The vehicle size is determined by the "Interior volume index" (in cubic feet). A compact car has between 100 and 109.9 cubic feet, and a mid-size car has between 110 and 119.9 cubic feet.mwalsh wrote:Nice stuff. One thing that popped right out at me was the classification of the LEAF as a mid-size and the Volt as a compact. Not that I think it makes any difference, but what is up with that anyway?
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City Highway Combined Actual: 39 48 Old: 38 47 42 New: 32 42 36
AndyH wrote: I don't like the revised EPA numbers though. While the new 70% number better reflects the 'economy' of a typical American car being driven by a typical driver and their jackrabbit starts to 10mph over the speed limit with the AC blasting, I find that the old EPA number very accurately mirrors the economy from a reasonably conscious driver.
Except that 73 miles appears to be fairly representative of the range that you'll have if you drive on the highway at 70mph with the AC running on a warm day... I know that in my Prius in those conditions I get will high 40s to 50 mpg in that scenario. I've only broken 50 mpg a couple times on a whole tank - worst tanks were around 40 mpg but lifetime average is 46 mpg - or just about what the EPA says we'll get.AndyH wrote:While it's unfortunate that the EPA takes the Leaf down to 73 miles range, I think that folks transitioning from other EVs or the Prius (or are reasonably conscious drivers) will get much closer to Nissan's reported 111 city miles and 94-97 miles highway.
But that is not what EPA is saying it is. EPA says it is a "combined" city/highway cycle - with some use of AC/heater.drees wrote:Except that 73 miles appears to be fairly representative of the range that you'll have if you drive on the highway at 70mph with the AC running on a warm day...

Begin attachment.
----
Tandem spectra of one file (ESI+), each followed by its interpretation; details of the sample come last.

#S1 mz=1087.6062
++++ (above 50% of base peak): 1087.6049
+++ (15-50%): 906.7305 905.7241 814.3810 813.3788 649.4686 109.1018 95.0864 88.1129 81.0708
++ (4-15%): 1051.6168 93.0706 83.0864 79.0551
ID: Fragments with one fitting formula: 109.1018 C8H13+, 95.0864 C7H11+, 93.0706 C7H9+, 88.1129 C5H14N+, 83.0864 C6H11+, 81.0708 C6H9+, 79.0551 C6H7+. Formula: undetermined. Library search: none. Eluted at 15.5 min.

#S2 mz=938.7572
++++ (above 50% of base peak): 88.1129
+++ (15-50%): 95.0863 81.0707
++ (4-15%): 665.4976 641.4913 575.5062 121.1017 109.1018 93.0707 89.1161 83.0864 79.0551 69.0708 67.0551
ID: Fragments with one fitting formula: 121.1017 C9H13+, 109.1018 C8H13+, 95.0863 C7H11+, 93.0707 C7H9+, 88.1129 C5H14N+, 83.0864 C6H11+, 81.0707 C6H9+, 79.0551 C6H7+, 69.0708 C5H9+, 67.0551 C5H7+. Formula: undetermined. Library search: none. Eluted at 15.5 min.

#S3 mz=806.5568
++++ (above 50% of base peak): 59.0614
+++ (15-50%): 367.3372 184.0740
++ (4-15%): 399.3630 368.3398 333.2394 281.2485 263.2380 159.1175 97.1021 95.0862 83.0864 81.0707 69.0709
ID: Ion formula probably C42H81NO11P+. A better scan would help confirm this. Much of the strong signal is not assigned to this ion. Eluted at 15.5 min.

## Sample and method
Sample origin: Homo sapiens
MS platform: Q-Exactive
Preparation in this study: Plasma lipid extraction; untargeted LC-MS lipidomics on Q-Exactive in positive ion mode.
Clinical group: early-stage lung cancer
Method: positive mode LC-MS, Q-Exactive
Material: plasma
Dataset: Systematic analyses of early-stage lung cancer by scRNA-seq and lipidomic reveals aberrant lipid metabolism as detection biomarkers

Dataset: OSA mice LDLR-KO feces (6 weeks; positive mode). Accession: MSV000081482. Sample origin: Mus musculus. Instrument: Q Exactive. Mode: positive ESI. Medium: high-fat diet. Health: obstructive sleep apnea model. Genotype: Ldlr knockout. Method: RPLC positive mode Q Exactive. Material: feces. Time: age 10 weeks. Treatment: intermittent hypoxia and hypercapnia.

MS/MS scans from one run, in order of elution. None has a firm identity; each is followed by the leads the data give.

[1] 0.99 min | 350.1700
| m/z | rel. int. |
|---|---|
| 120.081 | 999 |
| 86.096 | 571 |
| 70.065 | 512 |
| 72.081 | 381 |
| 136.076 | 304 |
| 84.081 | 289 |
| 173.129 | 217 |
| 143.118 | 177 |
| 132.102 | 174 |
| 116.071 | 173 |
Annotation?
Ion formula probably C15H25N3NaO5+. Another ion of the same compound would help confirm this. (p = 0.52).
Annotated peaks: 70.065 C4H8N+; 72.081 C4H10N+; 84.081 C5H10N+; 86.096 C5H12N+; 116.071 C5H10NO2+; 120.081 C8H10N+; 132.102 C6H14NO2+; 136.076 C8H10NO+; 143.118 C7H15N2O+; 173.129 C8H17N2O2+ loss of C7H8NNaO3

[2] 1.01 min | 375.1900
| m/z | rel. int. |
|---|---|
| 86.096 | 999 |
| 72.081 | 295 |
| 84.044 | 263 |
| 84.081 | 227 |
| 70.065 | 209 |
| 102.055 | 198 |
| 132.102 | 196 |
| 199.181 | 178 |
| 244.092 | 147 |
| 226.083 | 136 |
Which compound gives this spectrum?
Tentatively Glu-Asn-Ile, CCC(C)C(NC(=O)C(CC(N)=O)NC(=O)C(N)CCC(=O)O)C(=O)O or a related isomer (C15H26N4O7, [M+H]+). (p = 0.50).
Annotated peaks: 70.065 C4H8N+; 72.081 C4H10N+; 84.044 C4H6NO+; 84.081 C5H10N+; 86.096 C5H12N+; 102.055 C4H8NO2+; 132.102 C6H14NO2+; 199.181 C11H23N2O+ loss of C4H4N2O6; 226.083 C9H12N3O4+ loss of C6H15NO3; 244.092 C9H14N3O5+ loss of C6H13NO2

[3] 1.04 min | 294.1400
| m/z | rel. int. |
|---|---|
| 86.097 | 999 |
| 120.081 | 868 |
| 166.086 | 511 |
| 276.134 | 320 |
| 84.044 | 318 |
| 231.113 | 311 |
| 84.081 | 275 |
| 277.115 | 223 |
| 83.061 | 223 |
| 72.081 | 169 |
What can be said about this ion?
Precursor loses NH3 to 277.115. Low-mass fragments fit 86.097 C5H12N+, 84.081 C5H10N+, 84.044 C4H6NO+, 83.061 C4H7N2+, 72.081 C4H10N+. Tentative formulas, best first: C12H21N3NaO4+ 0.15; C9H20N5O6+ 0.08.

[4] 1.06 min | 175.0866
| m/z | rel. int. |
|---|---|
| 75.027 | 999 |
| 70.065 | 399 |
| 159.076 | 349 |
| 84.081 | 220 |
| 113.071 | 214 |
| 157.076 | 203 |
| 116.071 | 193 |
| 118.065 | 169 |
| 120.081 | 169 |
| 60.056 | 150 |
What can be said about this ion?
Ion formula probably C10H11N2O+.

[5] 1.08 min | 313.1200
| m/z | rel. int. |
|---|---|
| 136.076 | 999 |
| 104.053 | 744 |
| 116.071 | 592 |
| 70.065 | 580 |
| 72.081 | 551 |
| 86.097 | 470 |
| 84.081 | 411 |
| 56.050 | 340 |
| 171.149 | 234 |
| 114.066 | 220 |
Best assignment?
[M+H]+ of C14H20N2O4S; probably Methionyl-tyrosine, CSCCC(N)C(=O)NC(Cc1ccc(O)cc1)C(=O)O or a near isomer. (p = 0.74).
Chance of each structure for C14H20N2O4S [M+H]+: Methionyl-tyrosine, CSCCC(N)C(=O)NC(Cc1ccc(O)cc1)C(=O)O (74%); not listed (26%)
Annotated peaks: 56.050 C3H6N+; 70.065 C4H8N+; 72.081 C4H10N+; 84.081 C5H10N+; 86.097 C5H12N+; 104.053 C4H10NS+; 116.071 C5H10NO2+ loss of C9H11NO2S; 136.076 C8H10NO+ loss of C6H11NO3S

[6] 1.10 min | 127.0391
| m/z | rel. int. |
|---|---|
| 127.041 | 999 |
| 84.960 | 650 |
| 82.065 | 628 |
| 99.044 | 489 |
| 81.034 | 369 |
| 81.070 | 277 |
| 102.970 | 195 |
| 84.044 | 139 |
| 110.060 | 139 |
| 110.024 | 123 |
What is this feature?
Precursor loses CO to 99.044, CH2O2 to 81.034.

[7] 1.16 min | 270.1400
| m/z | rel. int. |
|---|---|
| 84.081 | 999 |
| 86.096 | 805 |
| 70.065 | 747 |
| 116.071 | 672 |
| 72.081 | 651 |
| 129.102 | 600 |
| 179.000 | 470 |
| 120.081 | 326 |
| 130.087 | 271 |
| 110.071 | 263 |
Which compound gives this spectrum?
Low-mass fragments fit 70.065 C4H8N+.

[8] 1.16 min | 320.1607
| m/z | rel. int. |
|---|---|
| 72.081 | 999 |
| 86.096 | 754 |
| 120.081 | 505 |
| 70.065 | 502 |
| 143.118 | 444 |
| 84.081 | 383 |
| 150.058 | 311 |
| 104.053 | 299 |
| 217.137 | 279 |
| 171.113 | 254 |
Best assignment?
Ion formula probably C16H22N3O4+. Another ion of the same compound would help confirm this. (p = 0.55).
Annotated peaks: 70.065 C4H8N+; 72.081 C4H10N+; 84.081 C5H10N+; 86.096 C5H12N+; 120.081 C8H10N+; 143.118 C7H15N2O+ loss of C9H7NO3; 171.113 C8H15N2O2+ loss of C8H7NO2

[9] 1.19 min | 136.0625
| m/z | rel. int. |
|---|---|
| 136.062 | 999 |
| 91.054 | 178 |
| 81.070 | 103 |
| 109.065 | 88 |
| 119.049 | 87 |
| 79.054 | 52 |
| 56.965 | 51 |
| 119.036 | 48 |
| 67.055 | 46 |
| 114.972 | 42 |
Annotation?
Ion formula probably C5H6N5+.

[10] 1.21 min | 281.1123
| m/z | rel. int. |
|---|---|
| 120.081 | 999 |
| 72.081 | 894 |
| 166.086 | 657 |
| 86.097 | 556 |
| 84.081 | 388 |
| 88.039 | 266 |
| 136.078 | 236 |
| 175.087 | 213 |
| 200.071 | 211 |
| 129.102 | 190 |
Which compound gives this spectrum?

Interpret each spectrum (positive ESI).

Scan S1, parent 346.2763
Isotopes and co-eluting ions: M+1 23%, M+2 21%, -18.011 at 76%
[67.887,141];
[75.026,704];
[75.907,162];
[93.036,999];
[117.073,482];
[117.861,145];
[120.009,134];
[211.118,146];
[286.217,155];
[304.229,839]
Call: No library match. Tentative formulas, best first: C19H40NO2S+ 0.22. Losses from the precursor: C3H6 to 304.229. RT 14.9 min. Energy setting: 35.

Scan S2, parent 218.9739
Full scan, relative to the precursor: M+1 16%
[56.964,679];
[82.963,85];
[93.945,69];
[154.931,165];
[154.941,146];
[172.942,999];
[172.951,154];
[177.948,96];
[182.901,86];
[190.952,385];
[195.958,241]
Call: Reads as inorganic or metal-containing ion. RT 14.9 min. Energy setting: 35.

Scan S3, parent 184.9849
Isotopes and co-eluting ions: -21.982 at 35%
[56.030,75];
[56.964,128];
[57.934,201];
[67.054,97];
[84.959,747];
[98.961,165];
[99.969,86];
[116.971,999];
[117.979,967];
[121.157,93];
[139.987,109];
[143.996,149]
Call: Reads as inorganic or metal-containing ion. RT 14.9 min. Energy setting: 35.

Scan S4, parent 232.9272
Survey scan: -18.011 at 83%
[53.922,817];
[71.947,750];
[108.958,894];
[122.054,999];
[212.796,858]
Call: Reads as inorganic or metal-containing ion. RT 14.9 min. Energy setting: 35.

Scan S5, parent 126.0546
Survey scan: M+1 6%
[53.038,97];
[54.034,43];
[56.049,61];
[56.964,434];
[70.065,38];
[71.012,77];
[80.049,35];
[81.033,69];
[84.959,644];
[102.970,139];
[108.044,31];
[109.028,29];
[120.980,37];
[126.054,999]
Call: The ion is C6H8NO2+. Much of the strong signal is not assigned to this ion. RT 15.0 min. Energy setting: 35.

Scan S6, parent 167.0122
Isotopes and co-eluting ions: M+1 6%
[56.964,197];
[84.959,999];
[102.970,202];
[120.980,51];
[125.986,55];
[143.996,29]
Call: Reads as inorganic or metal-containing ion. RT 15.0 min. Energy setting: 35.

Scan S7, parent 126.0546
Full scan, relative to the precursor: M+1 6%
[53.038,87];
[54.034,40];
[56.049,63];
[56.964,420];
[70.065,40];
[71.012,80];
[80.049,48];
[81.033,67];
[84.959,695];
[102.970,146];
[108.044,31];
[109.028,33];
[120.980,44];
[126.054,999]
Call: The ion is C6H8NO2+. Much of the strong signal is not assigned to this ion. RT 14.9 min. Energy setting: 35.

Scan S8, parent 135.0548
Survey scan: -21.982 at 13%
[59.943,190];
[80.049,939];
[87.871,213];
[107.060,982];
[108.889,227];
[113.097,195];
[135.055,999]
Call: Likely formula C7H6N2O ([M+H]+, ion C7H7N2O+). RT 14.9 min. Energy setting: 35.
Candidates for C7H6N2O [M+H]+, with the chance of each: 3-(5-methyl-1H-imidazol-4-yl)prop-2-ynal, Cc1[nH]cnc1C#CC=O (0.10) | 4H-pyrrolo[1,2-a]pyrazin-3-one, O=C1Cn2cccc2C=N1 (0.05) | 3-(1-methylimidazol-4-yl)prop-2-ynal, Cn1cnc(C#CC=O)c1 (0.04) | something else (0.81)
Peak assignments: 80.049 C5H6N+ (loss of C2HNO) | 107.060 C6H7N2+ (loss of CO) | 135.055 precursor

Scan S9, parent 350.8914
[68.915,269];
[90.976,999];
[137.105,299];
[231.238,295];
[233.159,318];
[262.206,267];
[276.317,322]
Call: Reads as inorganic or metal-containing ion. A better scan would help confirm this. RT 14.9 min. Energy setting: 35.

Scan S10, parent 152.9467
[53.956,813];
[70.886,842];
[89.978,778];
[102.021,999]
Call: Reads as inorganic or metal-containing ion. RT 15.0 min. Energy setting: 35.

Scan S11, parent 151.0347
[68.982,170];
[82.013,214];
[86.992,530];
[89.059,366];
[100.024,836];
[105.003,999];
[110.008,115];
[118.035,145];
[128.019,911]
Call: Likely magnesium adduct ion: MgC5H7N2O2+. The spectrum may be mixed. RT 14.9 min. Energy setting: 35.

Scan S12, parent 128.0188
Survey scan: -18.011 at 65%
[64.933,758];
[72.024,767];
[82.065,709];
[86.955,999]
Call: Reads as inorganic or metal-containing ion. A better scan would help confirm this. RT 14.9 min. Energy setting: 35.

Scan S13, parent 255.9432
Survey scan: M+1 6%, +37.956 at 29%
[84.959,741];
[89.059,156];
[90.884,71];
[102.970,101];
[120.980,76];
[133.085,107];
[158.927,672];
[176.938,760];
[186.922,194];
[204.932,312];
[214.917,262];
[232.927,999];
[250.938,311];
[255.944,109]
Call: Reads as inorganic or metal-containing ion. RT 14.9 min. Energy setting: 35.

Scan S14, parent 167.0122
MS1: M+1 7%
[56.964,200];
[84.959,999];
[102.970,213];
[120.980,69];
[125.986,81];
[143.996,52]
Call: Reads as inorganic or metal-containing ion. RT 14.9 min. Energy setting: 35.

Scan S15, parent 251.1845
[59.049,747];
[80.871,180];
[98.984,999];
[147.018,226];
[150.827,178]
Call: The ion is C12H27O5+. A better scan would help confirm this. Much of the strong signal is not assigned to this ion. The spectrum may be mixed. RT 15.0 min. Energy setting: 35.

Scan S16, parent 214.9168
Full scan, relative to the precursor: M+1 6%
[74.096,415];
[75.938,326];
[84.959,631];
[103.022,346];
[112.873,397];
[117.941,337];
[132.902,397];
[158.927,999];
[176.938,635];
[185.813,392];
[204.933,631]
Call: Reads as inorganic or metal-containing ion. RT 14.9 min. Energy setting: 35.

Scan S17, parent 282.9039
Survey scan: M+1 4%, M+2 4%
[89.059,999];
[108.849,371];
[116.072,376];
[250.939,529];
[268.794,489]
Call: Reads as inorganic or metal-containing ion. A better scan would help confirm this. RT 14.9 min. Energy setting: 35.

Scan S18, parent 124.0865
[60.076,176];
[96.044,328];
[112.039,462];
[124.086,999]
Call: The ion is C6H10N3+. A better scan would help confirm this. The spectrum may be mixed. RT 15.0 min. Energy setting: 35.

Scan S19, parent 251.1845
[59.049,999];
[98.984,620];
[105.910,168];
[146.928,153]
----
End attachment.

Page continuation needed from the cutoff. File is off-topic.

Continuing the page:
1. Electric Vehicle Test Procedure - In general, EPA testing follows SAE Recommended Practice
J1634 "Electric Vehicle Energy Consumption and Range Test Procedure," which (as the title implies) is
basically a dynamometer test procedure used to measure the energy consumption and driving range of
an electric vehicle.
Electric Vehicle - City Test Procedure Summary - Following SAE J1634 Recommended Practice, the
battery is fully charged, the vehicle is parked over night, and then the following day the vehicle driven
over successive city cycles until the battery becomes discharged (and the vehicle can no longer follow the
city driving cycle). After running the successive city cycles, the battery is recharged from a normal AC
source and the energy consumption of the vehicle is determined (in kW-hr/mile or kW-hr/100 miles) by
dividing the kilowatt-hours of energy to recharge the battery by the miles traveled by the vehicle. To
calculate the energy consumption in units of mpge (miles/gallon equivalent) we use a conversion factor of
33.7 kilowatt-hours of electricity per gallon of gasoline (which is basically a measure of the energy in
gasoline (in BTUs) converted to electricity). The city driving range is determined from the number of miles
driven over the city cycle until the vehicle can no longer keep up with the driving cycle.
Electric Vehicle – Highway Test Procedure Summary - The same test SAE J1634 procedure outlined
above, is used determine the highway energy consumption and the highway driving range (except the
vehicle is operated over successive highway cycles) .
Electric Vehicle - Adjustment Procedure used to Derive City & Highway FE Label (Window Sticker)
Estimates - EPA regulations require the city and highway energy consumption and driving range values
listed on the FE Label (window sticker) to be adjusted to more accurately reflect the energy consumption
and driving range that customers can expect to achieve in the real world. For EVs, EPA currently uses
the derived 5-cycle adjustment method described in 40 CFR 600.210-08(a)(2)(i) and (a)(2(ii), capped at a
maximum adjustment of 30% (i.e. multiply unadjusted values by 0.7).